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He’s done drugs, he participated in orgies, and he doesn’t hold a grudge against a Nazi war criminal. No wonder he’s doing well in the polls.
By SN&R Staff
This article was published on 09.04.03
A Sacramento surrogate talks about one of the world’s more interesting, if not oldest, professions.
By Don Lipper
Sacramento’s Leonard Padilla sees taxing marijuana as a solution for the state’s budget dilemma.
By David A. Kulczyk
By Tom Walsh
Love, hate, or indifference—readers express their opinions—sometimes about each other.
By Joey Garcia
Ole Kehlet’s typewriter-repair shop has survived the digital age—so far.
By Brandye Alexander
Lessons for the unemployed. Plus, munchkins invade the Capitol.
A personal note, warning that the path to Sacramento is fraught with danger. Don’t bring any baggage.
By Jill Stewart
With its new financial-privacy bill, California is settng a good example for the rest of the nation.
Where are the strip clubs for straight women?
By Deborah Caldwell
Short Reviews of Current Plays.
Compiled By Jeff Hudson, and Patti Roberts
Spotlight on the local stage.
By Becca Costello
Local artist S.R. Jones incorporates Moorish and Byzantine impressions into his mixed-media pieces, at Jayjay this month.
By Jackson Griffith
Filmmaker Melinda Stone is bringing a traveling festival of celluloid oddities to a dilapidated, almost-forgotten drive-in theater in Fair Oaks.
By Cosmo Garvin
Heidi Julavits’ new novel, The Effect of Living Backwards, has an inescapable feeling of giddiness.
Reviewed by John Freeman
An event of note from the weekly calendar.
A poem by Lee Engdahl of Sacramento.
By Lee Engdahl
Post-Sardonics guitar jazz, plus a fine new Davis band.
Chautauqua Playhouse’s production of Wrong Turn at Lungfish starts off like a sitcom before turning darker—with mixed results.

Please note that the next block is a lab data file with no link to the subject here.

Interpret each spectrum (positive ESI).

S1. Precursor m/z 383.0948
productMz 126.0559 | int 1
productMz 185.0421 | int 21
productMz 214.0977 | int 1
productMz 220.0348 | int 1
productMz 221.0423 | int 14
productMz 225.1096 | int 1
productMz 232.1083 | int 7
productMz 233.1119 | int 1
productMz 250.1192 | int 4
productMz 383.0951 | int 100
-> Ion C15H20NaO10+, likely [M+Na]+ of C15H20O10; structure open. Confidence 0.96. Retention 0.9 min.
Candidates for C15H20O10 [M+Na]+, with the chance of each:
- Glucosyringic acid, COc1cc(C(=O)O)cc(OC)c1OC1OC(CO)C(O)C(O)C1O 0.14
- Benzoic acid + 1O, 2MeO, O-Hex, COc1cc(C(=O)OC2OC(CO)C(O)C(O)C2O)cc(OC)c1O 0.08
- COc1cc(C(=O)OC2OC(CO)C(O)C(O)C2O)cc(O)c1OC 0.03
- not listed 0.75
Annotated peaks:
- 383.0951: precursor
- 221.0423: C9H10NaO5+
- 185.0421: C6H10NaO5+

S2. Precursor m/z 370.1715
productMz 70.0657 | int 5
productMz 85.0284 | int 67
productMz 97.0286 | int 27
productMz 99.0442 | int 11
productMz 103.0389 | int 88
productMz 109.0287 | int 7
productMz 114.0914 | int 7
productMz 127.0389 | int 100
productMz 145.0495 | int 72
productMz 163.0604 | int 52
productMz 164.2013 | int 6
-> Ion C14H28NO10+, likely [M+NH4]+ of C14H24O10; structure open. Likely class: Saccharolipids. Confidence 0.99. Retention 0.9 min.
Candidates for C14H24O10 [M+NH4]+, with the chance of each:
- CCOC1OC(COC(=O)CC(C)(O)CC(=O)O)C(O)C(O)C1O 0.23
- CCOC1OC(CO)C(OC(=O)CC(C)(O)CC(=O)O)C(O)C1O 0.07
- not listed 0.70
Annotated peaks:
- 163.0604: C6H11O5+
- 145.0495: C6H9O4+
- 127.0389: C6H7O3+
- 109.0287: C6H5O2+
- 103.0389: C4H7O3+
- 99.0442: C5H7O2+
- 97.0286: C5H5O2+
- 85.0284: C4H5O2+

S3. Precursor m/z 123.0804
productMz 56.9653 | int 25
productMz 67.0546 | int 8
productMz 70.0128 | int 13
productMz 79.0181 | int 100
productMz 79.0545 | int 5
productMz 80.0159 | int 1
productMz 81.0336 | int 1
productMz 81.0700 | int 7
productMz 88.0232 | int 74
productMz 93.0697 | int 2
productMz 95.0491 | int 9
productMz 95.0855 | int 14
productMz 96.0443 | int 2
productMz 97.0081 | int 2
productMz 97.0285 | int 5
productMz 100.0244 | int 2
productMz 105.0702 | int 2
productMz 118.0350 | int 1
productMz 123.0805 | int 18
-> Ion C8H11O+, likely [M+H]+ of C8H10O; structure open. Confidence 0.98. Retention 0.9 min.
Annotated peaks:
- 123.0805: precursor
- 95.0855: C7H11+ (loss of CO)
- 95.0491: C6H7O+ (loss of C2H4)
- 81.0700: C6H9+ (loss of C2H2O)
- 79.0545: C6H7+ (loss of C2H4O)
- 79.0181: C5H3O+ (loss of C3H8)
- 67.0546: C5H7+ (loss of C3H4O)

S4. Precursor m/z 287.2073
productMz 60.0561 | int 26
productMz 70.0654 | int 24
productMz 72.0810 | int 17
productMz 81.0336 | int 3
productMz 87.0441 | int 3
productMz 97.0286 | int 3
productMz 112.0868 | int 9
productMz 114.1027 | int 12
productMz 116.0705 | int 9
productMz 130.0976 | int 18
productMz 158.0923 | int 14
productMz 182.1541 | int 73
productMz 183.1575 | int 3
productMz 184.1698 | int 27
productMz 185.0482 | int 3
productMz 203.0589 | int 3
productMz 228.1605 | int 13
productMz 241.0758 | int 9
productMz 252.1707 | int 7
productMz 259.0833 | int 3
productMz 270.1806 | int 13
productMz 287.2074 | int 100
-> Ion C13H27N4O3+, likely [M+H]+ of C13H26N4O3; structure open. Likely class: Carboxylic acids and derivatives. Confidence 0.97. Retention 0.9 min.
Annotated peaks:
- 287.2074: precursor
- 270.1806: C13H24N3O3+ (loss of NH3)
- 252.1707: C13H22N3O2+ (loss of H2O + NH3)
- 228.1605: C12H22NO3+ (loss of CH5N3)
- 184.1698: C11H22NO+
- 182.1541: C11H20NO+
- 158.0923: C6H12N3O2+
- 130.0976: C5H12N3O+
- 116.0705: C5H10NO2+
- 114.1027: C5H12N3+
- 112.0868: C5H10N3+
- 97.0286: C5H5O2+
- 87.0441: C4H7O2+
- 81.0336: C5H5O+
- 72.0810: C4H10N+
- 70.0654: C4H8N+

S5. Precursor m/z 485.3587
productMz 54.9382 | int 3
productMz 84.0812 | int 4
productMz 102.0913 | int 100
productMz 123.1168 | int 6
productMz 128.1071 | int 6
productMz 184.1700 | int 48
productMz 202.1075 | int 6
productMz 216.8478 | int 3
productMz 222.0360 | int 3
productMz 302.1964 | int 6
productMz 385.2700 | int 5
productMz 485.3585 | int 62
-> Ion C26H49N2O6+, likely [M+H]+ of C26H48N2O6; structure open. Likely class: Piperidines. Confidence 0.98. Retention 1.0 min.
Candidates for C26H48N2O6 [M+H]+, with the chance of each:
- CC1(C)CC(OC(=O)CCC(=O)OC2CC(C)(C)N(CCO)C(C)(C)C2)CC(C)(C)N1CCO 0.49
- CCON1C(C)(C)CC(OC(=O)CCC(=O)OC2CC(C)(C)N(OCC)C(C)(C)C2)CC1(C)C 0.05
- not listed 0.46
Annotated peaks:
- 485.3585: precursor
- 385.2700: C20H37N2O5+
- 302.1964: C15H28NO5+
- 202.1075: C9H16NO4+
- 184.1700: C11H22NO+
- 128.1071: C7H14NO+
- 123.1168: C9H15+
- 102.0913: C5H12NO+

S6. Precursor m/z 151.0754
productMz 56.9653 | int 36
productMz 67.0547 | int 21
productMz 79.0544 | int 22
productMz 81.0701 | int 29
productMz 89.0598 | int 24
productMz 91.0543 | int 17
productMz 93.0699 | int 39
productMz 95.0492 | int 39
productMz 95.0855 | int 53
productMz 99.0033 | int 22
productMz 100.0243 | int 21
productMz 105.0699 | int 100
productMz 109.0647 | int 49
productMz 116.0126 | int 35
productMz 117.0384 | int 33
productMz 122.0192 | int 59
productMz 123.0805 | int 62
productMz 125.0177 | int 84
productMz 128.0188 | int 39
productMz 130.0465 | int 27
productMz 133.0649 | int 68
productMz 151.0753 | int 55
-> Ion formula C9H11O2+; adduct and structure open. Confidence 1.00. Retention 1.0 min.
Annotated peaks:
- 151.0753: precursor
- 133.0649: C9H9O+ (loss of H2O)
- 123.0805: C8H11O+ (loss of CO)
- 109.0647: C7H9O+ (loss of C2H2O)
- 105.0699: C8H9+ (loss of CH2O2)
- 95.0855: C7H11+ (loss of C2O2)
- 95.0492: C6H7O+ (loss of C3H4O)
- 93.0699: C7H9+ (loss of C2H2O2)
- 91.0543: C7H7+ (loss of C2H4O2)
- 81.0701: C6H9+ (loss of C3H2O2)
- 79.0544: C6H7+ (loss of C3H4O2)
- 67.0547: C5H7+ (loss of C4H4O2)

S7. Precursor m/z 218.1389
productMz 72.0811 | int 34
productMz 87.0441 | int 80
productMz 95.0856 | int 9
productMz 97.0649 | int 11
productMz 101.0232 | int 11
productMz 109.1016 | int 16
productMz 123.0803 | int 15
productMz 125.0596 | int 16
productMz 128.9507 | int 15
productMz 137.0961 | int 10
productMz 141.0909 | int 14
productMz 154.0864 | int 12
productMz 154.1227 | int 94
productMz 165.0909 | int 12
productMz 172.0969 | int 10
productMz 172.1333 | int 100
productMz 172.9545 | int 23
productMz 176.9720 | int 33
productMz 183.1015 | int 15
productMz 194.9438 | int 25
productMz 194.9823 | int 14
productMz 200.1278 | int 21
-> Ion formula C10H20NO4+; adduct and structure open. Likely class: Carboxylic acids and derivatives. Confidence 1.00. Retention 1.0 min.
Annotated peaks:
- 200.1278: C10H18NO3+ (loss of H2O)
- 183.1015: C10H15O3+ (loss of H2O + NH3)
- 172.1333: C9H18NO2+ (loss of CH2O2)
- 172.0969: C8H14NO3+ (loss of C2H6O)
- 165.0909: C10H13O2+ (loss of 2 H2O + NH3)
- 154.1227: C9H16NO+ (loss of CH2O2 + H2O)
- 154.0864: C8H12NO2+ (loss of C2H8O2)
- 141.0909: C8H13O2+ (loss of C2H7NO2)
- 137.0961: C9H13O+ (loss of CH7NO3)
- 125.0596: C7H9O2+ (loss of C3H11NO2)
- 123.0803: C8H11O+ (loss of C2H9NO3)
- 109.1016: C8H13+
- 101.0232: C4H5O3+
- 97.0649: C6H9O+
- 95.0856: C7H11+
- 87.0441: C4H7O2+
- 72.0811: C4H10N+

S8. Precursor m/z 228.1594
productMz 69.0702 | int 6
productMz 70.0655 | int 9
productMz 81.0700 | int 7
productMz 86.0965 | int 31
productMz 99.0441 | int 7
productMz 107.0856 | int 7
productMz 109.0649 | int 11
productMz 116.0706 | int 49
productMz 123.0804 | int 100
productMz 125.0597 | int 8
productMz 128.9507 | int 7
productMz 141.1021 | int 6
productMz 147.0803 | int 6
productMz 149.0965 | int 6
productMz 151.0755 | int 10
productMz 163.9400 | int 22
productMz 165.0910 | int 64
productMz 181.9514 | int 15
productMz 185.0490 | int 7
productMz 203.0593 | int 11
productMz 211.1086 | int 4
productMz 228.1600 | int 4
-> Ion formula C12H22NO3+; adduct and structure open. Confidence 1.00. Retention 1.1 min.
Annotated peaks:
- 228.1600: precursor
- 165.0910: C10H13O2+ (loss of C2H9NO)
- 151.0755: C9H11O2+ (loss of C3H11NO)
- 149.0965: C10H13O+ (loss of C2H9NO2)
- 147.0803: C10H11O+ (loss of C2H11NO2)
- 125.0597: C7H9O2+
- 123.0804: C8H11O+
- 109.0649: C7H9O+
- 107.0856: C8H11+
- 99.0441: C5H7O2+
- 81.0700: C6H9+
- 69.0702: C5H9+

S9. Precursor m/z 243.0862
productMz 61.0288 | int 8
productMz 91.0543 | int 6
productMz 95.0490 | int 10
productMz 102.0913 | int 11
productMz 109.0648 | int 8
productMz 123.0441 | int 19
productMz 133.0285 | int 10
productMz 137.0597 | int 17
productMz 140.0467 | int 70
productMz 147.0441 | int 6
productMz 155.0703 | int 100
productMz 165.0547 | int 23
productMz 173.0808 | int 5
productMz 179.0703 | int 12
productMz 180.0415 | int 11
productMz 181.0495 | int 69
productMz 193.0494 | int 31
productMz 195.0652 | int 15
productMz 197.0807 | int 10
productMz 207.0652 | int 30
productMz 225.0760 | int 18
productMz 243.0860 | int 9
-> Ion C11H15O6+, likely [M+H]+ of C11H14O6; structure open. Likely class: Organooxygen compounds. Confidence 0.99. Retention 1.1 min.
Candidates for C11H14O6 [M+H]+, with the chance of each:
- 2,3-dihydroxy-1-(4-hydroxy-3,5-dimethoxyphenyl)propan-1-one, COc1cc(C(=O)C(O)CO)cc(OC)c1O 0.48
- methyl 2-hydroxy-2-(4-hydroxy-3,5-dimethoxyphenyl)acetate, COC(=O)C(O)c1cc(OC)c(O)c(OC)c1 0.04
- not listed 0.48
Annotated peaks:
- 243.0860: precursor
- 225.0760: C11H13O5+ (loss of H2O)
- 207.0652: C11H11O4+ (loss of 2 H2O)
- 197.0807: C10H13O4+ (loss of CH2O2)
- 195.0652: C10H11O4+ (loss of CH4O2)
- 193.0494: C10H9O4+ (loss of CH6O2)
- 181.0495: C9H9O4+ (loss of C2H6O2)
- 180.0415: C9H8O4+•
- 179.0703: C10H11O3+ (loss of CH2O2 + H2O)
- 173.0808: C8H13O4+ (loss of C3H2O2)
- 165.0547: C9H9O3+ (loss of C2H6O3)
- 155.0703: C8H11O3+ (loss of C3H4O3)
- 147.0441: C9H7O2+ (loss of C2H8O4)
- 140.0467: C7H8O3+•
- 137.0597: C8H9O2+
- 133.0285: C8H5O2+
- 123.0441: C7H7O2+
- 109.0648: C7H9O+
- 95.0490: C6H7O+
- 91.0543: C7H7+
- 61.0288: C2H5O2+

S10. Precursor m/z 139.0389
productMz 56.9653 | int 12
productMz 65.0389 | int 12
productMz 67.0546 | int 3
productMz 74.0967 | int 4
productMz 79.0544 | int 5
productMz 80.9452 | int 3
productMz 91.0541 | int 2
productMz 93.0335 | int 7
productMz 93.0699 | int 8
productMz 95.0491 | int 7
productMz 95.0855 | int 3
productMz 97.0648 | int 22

By Patti Roberts
Iz, a hard-to-classify work by acupuncturist-playwright Debbie Jolly, has a sincere hippie-era resonance.
By Jeff Hudson
Sub Shack, one of the last old-school holdouts on a revitalized stretch of Folsom Boulevard in East Sacramento, is a good sandwich destination for lunch.
By Lark Park
Local grocery chain Raley’s gets national respect.
By Dan Flynn
Colfax harpist Christine Bonner, who plays the Crest next week, explores her Berryessa-family roots on her newest CD, Compañeros.
By Christian Kiefer
Three good but lesser-known local bands showed their stuff at Ugly’s Tequila Bar, an unlikely music venue deep in old Citrus Heights.
Three parts Will Haven plus one part Tinfed and one part Oddman equals Ghostride, a new and intriguing local heavy band.
By Eddie Jorgensen
Trumpeter Russell Gunn combines hip-hop with elements of Cuban, Brazilian and African music on Ethnomusicology, Volume 3.
By Lana K. Wilson-Combs
Former Green River and Mudhoney guitarist Steve Turner makes a mighty fine solo debut.
Aaron Neville’s Nature Boy: The Standards Album contains make-out music for adults.
This Sunday, Lucky Peterson tops a three-act bill at one of Mike Balma’s blues party-barbecues at the Sacramento Horsemen’s Club.
Cinema selection of the week.
By Mark Halverson
Step Into Liquid asks the burning question: “How many people go out and gaze at a tennis court?”
By Jim Lane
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